Thermally Induced Creep
Application ID: 207
Creep is an inelastic time-dependent deformation which occurs when a material is subjected to stress at sufficiently high temperature, say 40% of the melting point or more.
Experimental creep data (using constant stress and temperature) often display three different types of behavior for the creep strain rate as function of time:
- In the initial primary creep regime the creep strain rate decreases with time.
- In the secondary creep regime the creep strain rate is almost constant.
- In the final tertiary creep regime the creep strain increases with time until a failure occurs.
This model computes the stress history over a long time for a material that exhibits creep behavior. The model is taken from NAFEMS Understanding Non-Linear Finite Analysis Through Illustrative Benchmarks. The displacement and stress levels are compared with the values given in the reference.
This model example illustrates applications of this type that would nominally be built using the following products:
however, additional products may be required to completely define and model it. Furthermore, this example may also be defined and modeled using components from the following product combinations:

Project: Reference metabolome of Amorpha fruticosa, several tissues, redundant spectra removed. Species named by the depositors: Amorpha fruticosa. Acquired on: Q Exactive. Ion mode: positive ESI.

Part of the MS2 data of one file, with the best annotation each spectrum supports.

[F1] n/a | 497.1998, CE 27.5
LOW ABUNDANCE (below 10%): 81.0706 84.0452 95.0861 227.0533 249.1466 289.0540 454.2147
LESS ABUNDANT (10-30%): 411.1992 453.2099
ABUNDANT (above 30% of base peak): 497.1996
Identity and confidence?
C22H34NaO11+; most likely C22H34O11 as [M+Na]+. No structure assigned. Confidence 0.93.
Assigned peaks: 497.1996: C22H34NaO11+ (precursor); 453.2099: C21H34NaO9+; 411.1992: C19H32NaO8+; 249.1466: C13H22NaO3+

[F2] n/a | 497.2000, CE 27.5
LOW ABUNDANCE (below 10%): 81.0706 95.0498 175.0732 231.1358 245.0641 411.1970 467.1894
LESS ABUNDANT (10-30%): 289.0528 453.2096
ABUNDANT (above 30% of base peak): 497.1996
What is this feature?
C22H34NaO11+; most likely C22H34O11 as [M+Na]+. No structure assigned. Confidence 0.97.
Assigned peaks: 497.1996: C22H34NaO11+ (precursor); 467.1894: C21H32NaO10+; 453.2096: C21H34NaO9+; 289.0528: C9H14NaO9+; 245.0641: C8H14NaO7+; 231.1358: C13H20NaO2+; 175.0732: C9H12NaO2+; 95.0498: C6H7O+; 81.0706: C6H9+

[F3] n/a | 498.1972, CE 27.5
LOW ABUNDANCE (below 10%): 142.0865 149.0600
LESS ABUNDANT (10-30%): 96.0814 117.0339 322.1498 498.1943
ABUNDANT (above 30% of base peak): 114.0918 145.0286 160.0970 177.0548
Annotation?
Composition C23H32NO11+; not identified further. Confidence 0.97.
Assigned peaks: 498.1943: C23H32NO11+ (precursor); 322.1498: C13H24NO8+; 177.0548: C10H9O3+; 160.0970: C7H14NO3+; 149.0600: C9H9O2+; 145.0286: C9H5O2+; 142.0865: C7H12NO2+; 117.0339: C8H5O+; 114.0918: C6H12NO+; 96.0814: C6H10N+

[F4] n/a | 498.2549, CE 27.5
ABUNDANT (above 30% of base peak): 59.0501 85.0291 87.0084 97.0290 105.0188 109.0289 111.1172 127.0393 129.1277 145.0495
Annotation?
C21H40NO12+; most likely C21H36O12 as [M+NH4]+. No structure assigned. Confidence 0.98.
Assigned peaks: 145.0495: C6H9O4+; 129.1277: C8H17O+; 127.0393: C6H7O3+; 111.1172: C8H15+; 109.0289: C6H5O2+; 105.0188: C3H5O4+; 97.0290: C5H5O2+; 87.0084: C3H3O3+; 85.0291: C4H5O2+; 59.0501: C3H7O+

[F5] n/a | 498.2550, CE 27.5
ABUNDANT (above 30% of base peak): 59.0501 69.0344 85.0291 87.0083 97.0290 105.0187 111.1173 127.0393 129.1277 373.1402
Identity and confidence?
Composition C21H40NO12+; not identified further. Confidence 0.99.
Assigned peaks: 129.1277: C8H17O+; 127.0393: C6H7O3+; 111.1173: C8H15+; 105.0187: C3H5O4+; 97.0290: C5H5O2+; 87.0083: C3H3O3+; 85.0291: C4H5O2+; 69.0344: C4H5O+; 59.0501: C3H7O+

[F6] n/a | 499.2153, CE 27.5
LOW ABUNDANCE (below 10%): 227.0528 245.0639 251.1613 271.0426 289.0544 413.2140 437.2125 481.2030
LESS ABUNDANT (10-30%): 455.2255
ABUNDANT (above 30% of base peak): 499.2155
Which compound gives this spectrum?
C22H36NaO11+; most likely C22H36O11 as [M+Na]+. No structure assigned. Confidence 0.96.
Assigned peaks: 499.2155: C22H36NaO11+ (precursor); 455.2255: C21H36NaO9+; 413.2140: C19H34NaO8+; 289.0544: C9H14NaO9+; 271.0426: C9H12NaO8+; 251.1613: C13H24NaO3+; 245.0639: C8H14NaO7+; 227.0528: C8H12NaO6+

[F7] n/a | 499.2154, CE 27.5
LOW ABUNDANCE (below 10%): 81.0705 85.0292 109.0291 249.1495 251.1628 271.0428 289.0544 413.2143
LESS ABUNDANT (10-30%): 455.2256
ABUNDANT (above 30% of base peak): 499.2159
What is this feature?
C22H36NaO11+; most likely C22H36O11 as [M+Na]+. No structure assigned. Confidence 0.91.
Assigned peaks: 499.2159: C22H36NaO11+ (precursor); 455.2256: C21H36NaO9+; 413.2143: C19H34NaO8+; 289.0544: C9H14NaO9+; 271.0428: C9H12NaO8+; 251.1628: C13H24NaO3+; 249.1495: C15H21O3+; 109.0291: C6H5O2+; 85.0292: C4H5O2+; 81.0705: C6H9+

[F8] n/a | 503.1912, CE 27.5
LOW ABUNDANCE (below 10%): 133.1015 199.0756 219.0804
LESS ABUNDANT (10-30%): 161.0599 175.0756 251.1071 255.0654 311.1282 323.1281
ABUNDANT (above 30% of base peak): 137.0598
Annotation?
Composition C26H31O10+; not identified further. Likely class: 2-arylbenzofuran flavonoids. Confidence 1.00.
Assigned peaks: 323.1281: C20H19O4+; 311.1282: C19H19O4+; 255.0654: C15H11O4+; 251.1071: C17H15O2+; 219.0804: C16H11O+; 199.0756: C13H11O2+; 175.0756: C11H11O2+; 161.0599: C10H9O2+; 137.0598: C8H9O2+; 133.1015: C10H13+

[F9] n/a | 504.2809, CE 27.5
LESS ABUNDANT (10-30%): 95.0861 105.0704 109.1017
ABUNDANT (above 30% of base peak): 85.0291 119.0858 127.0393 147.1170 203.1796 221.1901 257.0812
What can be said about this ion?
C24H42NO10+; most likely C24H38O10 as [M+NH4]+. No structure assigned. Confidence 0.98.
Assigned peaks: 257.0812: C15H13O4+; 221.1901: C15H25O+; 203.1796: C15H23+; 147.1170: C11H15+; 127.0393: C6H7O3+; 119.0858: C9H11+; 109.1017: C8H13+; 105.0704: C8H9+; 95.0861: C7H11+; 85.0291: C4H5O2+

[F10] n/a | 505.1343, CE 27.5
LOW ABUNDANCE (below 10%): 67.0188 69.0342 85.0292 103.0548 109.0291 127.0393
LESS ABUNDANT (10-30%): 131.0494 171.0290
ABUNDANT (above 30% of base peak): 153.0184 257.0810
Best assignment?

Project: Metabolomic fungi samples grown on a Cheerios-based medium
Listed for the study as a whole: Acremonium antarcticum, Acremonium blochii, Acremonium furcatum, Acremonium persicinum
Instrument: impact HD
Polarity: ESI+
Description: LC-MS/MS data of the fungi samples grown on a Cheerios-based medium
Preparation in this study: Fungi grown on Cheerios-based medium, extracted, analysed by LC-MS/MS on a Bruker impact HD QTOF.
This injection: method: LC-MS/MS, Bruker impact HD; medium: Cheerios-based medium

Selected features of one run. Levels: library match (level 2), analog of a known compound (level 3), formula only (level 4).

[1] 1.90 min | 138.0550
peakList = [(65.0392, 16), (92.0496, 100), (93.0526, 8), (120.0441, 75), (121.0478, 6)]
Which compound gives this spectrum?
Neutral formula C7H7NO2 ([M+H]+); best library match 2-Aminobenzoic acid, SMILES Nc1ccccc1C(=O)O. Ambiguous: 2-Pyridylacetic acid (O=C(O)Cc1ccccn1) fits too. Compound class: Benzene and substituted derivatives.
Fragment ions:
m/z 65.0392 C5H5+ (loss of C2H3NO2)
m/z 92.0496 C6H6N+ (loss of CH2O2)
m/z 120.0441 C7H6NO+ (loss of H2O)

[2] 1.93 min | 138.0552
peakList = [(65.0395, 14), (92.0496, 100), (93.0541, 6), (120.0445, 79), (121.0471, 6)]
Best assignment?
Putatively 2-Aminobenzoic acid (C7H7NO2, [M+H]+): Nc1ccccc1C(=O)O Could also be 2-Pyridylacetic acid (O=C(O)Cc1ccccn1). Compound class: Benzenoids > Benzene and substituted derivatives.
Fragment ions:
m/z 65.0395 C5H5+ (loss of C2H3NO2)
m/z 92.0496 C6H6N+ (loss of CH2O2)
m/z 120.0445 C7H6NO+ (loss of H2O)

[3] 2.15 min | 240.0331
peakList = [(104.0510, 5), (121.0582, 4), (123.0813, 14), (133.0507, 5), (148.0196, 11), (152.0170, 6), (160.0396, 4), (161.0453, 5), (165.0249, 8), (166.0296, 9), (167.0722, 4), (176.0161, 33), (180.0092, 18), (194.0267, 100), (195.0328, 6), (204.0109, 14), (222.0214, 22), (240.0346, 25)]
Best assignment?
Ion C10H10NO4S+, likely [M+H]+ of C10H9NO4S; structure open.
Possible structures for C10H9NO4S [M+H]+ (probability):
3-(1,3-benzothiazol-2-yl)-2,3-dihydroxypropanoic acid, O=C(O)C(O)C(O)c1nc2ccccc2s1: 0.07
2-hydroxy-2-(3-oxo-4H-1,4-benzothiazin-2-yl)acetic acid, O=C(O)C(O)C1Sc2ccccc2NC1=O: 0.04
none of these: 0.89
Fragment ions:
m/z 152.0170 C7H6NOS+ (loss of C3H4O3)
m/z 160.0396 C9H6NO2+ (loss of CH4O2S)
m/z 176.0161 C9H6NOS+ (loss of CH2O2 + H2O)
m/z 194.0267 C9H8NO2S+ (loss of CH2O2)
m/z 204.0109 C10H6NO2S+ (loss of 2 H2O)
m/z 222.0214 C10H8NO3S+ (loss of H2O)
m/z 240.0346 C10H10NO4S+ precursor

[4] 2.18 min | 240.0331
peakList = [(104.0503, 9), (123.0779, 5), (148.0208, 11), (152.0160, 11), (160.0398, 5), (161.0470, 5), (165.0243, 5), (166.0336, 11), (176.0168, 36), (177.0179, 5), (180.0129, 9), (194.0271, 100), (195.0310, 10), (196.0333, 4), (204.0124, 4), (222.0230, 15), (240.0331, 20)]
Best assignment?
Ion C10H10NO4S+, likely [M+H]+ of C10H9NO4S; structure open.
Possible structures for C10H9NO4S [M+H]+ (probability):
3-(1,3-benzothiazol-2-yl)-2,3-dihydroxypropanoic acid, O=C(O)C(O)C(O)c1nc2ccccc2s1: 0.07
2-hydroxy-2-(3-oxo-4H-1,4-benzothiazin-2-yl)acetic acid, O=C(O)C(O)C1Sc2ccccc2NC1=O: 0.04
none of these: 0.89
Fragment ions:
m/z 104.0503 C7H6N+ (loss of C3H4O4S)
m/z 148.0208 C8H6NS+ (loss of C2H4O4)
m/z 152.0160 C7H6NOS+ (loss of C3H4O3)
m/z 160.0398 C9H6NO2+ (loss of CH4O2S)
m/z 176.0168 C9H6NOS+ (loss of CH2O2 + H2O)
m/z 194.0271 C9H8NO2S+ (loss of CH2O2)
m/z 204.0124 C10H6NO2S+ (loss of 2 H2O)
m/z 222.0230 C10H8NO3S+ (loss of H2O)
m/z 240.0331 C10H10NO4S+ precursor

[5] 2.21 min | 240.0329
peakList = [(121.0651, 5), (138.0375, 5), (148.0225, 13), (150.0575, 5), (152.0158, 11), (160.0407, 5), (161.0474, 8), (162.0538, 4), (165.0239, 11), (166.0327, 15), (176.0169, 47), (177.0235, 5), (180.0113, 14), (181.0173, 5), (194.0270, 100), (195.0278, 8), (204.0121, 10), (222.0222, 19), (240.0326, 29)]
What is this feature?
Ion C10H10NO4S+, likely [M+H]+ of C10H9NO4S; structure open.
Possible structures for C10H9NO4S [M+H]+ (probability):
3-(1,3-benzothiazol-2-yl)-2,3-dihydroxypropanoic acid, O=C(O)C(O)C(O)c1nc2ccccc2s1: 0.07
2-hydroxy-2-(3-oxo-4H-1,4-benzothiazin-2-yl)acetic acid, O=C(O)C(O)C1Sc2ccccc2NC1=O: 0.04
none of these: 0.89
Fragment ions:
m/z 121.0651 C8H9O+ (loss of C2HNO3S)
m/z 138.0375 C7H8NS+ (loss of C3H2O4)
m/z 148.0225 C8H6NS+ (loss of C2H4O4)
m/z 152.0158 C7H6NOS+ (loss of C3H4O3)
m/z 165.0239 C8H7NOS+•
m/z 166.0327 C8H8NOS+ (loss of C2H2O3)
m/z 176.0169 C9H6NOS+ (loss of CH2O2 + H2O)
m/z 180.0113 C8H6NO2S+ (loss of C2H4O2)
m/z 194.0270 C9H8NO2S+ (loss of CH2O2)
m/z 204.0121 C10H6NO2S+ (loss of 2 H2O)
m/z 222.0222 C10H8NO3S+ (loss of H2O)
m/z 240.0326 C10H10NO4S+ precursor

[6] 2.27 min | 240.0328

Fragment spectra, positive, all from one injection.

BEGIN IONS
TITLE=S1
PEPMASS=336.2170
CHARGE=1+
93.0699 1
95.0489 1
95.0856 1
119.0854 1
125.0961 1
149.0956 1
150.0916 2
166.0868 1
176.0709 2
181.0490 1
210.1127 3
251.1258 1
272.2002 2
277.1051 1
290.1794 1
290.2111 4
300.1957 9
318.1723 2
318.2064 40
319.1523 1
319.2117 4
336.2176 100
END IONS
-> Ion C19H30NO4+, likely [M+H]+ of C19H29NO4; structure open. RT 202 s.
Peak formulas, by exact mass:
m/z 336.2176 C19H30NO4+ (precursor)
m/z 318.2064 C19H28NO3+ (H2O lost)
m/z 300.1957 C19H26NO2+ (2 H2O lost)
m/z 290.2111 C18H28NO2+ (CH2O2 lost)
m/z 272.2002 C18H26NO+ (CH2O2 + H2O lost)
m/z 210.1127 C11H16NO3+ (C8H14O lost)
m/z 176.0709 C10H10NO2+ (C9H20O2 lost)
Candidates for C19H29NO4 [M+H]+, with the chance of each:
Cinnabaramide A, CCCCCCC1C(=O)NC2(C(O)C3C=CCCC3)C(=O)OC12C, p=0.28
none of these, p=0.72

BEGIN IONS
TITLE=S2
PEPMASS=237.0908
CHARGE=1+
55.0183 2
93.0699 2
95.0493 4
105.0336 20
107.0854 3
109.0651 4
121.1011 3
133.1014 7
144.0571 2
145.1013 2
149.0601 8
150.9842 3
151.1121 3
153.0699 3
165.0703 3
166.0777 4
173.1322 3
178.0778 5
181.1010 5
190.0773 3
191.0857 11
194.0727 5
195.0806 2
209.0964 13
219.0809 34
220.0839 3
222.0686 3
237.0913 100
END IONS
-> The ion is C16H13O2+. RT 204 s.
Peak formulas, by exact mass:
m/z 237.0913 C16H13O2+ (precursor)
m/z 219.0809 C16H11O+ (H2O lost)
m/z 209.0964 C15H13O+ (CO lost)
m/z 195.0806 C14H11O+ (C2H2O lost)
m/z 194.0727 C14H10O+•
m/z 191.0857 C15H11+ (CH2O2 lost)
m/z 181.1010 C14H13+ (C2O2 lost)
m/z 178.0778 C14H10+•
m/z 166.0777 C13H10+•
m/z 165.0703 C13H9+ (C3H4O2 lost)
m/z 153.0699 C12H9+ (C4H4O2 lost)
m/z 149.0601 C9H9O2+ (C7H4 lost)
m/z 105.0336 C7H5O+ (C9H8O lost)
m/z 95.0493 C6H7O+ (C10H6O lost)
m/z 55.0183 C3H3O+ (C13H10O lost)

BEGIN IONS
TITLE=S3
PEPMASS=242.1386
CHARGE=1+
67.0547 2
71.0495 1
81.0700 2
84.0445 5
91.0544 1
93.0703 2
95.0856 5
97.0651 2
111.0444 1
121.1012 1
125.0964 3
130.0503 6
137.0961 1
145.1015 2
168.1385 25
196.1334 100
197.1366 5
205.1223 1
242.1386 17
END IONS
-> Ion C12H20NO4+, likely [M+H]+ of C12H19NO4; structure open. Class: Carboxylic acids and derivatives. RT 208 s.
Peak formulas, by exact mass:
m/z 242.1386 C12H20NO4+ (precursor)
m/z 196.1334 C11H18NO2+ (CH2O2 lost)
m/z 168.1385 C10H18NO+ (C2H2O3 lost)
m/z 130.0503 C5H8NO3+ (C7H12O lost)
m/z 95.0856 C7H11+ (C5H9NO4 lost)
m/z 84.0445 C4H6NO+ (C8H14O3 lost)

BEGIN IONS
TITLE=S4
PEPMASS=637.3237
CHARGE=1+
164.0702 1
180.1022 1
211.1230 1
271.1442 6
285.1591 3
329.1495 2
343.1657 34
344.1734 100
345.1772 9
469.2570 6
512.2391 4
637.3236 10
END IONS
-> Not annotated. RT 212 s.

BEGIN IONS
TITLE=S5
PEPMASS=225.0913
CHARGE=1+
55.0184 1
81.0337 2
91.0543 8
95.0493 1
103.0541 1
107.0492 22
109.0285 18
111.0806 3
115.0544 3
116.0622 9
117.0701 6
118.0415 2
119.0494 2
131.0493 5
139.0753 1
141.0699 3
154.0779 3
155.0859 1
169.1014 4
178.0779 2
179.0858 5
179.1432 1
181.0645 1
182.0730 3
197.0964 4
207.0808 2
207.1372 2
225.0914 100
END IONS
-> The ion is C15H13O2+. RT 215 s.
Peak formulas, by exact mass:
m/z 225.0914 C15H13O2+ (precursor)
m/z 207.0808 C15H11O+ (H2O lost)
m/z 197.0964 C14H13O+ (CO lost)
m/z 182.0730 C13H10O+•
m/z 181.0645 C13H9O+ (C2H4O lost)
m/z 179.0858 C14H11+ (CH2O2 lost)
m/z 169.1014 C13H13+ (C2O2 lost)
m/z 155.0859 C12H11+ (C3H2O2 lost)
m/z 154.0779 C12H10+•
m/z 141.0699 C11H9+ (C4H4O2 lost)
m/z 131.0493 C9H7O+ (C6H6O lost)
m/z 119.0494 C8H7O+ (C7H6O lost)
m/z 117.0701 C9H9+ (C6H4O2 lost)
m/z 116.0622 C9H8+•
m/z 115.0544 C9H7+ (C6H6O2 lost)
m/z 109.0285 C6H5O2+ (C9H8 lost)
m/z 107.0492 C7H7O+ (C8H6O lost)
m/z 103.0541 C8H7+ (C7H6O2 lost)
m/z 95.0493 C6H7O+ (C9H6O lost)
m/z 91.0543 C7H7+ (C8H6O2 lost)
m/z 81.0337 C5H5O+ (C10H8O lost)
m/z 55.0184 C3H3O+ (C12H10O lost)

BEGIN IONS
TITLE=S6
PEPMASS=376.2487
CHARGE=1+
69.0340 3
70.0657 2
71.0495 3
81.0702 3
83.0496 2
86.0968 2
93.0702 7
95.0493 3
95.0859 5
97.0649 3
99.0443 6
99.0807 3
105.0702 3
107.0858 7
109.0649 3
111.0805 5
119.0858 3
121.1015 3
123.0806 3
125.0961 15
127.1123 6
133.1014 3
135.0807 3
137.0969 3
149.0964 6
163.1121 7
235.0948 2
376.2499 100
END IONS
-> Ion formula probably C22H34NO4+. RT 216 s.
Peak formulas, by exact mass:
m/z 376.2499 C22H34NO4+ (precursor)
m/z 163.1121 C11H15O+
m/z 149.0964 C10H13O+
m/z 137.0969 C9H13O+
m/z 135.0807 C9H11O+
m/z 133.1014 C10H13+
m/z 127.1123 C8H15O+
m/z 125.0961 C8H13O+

- COMSOL Multiphysics® and
- Nonlinear Structural Materials Module and
- either the MEMS Module, or Structural Mechanics Module
The combination of COMSOL® products required to model your application depends on several factors and may include boundary conditions, material properties, physics interfaces, and part libraries. Particular functionality may be common to several products. To determine the right combination of products for your modeling needs, review the Specification Chart and make use of a free evaluation license. The COMSOL Sales and Support teams are available for answering any questions you may have regarding this.